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Motherboards Motherboard from ebuyer, socket melted - ASRock RMA experience

Discussion in 'Hardware' started by *brian*, 12 Sep 2011.

  1. *brian*

    *brian* New Member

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    Ok, so I bought an ASRock P67 EXTREME4‏ motherboard from ebuyer a month ago, did a bit of overclocking of a 2600K and got it stable and folding nicely. Then it became unstable with restarts, BSODs, requiring Windows 7 recovering and then finally it wouldn't POST.

    I discovered the 4-pin 12V plug had melted in the socket:

    [​IMG]

    I have had this happen with a different setup in the past. On that occasion I replaced the plug on the PSU and cleaned up the socket and all was well - it never happened again. This time though the motherboard socket is too badly melted to accept a plug so I need to return it to get it repaired/replaced... it's outside ebuyer's (measly) warranty period (I have a business account so I believe it's shorter) and ASRock want 25 euro to cover the cost of getting the board back to me. I once had to return a DFI motherboard that was under warranty and DFI never asked me to cover the same cost so I'm a little suprised.

    I'm just wondering, has anyone else had a similar fault? Or what are others' motherboard RMA experiences?

    The last time I had this type of failure it was again a blue-coloured (UV-reactive?) 12V 4-pin plug which seem to be softer plastic that the common white or black, so it seems to me these are not so good at withstanding a bit of heat, or maybe the contacts aren't as good so some sparking occurs. Or it's just coincidence.

    Ideally I would have used an 8-pin plug in the socket which could have prevented this fault by spreading the load across more pins, but my PSU didn't have this and the ASRock manual just said either could be used - there was no recommendation.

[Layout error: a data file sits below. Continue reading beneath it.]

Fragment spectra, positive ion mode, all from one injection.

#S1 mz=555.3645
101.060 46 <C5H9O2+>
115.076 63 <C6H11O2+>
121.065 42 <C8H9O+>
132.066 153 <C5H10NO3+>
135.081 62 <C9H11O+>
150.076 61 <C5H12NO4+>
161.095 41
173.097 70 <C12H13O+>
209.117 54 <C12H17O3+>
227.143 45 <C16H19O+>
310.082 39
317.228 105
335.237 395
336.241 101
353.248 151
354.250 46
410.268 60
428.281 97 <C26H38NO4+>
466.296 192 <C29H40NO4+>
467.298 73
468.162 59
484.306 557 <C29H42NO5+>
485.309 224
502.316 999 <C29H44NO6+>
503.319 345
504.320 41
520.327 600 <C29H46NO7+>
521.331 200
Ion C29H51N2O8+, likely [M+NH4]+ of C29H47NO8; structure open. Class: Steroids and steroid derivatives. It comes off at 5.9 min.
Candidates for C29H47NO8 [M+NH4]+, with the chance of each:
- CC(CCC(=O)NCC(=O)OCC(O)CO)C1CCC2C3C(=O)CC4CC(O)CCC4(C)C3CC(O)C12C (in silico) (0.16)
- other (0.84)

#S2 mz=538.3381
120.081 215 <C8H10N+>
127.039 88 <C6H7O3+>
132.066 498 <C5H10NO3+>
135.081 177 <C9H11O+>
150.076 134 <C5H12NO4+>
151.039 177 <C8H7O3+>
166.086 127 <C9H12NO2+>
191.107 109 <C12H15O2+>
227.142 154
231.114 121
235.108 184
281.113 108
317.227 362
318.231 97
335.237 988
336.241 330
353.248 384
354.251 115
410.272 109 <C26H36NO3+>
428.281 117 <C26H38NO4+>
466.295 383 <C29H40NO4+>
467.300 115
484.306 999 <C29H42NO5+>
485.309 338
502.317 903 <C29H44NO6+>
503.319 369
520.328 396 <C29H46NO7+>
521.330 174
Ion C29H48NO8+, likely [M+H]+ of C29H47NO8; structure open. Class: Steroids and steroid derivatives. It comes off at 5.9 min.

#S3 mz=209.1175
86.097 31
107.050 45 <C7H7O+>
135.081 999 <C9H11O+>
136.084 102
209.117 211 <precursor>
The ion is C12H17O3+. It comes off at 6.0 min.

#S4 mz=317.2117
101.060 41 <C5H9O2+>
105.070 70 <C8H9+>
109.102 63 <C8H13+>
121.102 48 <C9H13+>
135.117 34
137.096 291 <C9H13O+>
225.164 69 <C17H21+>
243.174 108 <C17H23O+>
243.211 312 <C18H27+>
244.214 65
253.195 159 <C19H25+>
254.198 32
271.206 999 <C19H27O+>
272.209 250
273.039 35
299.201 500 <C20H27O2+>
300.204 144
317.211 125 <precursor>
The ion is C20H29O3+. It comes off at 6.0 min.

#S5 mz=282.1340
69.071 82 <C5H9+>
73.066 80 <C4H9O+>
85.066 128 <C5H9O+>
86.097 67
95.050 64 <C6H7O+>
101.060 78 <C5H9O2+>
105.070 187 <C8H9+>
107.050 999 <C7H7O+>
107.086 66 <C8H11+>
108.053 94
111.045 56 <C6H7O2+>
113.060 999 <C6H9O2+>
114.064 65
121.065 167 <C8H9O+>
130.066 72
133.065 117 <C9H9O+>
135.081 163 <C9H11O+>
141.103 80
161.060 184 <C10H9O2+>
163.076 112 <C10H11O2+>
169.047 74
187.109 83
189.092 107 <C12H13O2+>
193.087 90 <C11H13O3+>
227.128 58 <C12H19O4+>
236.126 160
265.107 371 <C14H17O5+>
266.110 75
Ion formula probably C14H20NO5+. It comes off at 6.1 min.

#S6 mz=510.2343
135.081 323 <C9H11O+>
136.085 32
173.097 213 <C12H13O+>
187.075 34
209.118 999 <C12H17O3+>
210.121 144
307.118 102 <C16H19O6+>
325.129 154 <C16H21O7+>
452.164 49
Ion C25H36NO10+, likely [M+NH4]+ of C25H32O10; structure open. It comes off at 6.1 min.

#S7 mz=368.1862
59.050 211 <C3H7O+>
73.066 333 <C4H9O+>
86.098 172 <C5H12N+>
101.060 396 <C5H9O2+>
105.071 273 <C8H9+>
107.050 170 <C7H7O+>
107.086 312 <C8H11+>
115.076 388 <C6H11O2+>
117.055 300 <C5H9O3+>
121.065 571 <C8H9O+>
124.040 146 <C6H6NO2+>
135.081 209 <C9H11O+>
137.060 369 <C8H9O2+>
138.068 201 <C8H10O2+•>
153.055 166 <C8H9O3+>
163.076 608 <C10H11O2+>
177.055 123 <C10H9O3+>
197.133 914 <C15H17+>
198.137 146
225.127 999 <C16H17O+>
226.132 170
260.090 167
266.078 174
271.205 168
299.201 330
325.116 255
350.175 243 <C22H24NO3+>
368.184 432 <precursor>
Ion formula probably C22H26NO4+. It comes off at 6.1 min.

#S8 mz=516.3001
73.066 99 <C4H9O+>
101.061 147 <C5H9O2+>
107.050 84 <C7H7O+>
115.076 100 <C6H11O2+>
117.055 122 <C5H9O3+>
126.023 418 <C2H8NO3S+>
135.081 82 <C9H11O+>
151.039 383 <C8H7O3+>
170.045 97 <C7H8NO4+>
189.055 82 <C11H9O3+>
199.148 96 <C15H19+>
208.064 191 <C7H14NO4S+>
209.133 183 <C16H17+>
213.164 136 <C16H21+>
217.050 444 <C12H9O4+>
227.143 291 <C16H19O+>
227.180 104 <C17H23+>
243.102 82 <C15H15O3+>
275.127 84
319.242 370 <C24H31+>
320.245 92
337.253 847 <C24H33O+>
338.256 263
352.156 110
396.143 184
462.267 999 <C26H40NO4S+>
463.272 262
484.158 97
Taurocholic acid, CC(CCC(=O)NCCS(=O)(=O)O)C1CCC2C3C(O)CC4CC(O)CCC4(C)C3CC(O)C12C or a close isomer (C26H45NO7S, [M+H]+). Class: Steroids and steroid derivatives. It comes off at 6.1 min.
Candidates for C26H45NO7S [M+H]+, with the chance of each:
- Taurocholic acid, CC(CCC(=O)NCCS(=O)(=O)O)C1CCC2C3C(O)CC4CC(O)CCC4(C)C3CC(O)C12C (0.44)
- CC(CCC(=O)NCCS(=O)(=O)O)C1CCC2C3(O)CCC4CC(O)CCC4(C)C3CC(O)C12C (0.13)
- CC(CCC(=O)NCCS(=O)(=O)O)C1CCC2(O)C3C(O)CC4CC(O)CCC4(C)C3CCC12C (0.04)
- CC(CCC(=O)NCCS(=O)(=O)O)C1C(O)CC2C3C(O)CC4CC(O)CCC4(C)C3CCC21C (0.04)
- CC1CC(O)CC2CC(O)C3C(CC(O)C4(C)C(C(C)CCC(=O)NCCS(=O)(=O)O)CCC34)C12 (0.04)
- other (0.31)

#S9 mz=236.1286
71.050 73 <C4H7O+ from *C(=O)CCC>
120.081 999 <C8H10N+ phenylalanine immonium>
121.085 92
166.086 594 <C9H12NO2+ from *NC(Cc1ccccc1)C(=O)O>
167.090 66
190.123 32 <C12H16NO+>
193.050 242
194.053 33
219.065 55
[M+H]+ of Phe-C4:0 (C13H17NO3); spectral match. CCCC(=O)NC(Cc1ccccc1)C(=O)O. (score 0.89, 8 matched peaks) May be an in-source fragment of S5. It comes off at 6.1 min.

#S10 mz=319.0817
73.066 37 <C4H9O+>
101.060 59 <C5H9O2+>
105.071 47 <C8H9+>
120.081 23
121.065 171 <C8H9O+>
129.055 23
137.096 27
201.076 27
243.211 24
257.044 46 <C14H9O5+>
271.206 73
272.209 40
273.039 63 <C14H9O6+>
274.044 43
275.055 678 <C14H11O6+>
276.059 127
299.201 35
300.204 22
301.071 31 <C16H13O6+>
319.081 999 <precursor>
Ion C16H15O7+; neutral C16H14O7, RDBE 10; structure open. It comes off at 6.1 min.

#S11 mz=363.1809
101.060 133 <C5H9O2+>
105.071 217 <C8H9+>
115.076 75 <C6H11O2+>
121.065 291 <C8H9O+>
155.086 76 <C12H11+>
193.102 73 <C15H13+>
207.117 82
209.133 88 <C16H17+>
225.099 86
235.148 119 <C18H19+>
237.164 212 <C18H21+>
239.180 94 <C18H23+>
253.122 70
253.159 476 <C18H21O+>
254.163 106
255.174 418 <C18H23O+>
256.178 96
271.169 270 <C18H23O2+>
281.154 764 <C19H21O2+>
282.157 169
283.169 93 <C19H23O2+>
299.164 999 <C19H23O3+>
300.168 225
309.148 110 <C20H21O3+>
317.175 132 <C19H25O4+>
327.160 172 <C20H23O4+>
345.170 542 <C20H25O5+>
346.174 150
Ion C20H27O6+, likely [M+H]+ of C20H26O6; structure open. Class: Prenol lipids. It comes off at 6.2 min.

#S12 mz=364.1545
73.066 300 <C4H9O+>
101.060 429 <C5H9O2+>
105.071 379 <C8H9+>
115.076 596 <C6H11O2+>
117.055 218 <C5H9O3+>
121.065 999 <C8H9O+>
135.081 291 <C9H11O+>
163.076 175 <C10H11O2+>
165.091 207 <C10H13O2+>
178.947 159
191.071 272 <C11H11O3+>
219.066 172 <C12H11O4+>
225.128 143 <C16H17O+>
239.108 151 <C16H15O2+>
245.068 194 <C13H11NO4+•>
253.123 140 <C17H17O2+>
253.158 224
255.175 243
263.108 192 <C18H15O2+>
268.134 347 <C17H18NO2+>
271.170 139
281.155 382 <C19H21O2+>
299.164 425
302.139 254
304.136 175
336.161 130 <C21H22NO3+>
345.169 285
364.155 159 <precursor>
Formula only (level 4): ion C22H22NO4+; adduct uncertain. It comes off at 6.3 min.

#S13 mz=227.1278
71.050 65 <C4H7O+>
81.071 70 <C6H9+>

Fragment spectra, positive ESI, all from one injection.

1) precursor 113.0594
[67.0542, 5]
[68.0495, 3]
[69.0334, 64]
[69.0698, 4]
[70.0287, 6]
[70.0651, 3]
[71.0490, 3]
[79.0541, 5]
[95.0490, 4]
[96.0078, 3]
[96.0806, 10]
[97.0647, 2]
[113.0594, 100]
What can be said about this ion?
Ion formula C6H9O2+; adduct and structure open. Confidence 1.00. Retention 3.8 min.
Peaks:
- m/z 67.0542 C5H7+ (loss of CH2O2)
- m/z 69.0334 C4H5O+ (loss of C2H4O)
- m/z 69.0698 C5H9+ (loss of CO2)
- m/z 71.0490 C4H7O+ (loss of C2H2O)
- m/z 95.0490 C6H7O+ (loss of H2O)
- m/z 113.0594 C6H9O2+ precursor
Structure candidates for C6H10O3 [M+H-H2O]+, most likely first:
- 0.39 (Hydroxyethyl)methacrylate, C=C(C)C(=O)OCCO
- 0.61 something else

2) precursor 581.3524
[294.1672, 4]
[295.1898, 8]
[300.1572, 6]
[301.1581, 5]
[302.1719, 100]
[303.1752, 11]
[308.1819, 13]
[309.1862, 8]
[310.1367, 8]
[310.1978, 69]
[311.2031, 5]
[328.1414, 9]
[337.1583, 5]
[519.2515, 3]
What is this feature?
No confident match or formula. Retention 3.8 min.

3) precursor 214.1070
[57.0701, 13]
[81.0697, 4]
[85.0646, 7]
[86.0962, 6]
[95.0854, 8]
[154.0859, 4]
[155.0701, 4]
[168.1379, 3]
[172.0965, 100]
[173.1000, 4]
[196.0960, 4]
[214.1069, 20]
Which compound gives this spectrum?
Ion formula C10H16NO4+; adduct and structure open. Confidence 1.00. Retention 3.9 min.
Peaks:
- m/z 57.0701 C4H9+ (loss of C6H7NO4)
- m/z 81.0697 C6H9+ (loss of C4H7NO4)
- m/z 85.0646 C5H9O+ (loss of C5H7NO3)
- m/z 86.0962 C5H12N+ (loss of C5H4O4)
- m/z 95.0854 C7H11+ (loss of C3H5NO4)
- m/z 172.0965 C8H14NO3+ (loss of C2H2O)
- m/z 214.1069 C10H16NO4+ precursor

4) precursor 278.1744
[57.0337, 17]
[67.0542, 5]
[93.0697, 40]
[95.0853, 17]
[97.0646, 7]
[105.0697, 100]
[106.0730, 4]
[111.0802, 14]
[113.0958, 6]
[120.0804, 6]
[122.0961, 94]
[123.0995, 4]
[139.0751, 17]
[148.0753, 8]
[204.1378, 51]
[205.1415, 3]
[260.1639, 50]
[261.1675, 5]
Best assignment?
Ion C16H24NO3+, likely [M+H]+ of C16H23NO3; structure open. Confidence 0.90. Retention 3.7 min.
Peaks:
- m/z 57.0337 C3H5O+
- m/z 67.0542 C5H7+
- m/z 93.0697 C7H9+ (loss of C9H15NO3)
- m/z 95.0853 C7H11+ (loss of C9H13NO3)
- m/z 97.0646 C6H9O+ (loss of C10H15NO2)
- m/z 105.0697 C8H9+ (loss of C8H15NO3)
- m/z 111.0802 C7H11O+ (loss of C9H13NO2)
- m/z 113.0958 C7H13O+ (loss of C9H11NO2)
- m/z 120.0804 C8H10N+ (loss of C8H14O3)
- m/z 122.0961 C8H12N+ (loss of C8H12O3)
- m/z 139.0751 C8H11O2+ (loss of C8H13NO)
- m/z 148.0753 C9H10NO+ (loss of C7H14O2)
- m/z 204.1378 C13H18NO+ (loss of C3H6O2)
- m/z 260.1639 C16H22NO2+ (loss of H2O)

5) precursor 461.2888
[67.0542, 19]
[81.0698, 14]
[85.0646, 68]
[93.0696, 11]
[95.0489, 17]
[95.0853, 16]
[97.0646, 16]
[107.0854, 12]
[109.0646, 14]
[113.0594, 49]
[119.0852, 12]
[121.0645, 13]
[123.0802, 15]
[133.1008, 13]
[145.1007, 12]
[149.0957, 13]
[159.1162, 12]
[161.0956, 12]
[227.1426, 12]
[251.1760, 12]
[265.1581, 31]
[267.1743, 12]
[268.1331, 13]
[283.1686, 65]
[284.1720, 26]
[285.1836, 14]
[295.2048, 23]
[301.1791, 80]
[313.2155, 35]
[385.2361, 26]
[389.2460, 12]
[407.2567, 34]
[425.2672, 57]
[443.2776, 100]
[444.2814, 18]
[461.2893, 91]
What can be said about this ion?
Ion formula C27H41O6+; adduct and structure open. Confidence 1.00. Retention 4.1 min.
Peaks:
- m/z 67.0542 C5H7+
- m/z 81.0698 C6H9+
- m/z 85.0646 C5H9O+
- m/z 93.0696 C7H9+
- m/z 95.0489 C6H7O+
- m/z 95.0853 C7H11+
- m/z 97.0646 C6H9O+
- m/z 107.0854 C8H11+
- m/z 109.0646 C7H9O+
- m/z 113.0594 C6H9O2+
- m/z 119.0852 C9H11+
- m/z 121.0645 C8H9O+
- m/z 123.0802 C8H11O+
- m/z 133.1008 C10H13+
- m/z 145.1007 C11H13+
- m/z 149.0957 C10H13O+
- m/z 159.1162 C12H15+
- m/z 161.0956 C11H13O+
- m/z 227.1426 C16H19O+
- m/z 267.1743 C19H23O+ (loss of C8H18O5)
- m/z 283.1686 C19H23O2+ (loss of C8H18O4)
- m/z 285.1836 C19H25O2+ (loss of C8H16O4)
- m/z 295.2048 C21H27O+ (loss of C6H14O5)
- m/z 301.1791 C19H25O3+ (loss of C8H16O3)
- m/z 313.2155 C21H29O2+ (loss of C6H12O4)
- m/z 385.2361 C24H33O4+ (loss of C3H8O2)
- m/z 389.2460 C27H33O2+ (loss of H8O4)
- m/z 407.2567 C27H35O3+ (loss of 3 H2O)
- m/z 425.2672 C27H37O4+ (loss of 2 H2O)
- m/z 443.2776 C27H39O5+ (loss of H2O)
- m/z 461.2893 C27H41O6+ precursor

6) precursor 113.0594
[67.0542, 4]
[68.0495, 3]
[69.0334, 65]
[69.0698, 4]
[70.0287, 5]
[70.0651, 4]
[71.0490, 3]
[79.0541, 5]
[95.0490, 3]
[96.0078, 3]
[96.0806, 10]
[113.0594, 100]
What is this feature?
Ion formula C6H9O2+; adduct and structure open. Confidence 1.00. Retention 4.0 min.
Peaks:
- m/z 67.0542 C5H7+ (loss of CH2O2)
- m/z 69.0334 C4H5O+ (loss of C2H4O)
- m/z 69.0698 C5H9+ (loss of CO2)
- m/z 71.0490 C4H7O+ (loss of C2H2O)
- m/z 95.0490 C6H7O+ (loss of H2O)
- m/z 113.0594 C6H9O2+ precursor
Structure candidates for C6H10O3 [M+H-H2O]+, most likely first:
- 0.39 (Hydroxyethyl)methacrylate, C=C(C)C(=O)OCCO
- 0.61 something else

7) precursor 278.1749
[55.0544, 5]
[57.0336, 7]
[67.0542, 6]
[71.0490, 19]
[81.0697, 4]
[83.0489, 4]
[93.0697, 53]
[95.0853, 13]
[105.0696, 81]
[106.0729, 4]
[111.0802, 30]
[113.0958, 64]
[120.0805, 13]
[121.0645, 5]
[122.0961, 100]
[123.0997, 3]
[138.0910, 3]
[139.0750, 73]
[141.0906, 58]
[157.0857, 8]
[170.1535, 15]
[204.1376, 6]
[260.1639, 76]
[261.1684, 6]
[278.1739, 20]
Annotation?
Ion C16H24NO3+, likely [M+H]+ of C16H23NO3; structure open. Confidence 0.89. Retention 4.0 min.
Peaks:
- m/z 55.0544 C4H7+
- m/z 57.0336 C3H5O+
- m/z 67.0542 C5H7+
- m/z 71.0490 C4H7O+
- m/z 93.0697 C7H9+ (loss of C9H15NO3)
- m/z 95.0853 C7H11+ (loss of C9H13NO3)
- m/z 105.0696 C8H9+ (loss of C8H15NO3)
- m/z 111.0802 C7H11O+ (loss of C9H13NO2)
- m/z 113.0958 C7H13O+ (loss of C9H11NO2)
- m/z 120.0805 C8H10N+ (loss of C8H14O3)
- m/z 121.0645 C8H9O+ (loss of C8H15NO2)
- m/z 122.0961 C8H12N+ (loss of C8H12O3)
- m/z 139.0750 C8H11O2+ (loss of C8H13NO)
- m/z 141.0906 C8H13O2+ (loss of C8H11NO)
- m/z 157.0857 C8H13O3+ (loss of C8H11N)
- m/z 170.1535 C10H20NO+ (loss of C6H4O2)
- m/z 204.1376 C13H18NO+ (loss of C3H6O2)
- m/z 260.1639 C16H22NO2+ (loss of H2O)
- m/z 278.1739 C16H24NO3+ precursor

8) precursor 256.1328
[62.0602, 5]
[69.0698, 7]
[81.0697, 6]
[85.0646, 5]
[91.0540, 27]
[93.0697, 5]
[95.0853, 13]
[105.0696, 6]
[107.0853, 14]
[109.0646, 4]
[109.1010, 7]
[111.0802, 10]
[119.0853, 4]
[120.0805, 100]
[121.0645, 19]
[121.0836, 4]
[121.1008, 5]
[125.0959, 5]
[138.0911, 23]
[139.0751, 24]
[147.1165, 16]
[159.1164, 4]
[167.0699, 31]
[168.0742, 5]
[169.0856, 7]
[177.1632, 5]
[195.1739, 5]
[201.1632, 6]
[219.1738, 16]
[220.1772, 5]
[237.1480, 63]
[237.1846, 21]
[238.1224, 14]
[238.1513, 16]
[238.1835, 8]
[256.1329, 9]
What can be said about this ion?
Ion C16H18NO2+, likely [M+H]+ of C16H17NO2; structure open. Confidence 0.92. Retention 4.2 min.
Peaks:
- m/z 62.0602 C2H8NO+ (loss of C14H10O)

2. noizdaemon666

    noizdaemon666 I'm Od, Therefore I Pwn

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    I doubt this is actually a fault with the motherboard, more the fact that all of the power to the CPU was passed down 4 connectors not 8. Probably was just drawing too much power through the pins given that you had it overclocked and folding.

    And even though the manual says either connector can be used, the 4 pin ATX12V should only be used when at stock. Even then I would much prefer using the EPS12V, even if it meant sourcing a new power supply.

    As for the RMA, I've never had to send anything back ASRock, nor have I ever had to pay for getting it sent back to me if it is deemed faulty.
     
  3. mrbungle

    mrbungle Undercooked chicken giver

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    if your psu didnt have a 8 pin 12v line chances are it really shouldn't be powering a 2600 rig tbh.
     
  4. shadow_boxer

    shadow_boxer Member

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    Probably would have been OK at stock settings I would have thought. Overclocking the CPU has just pushed it too far.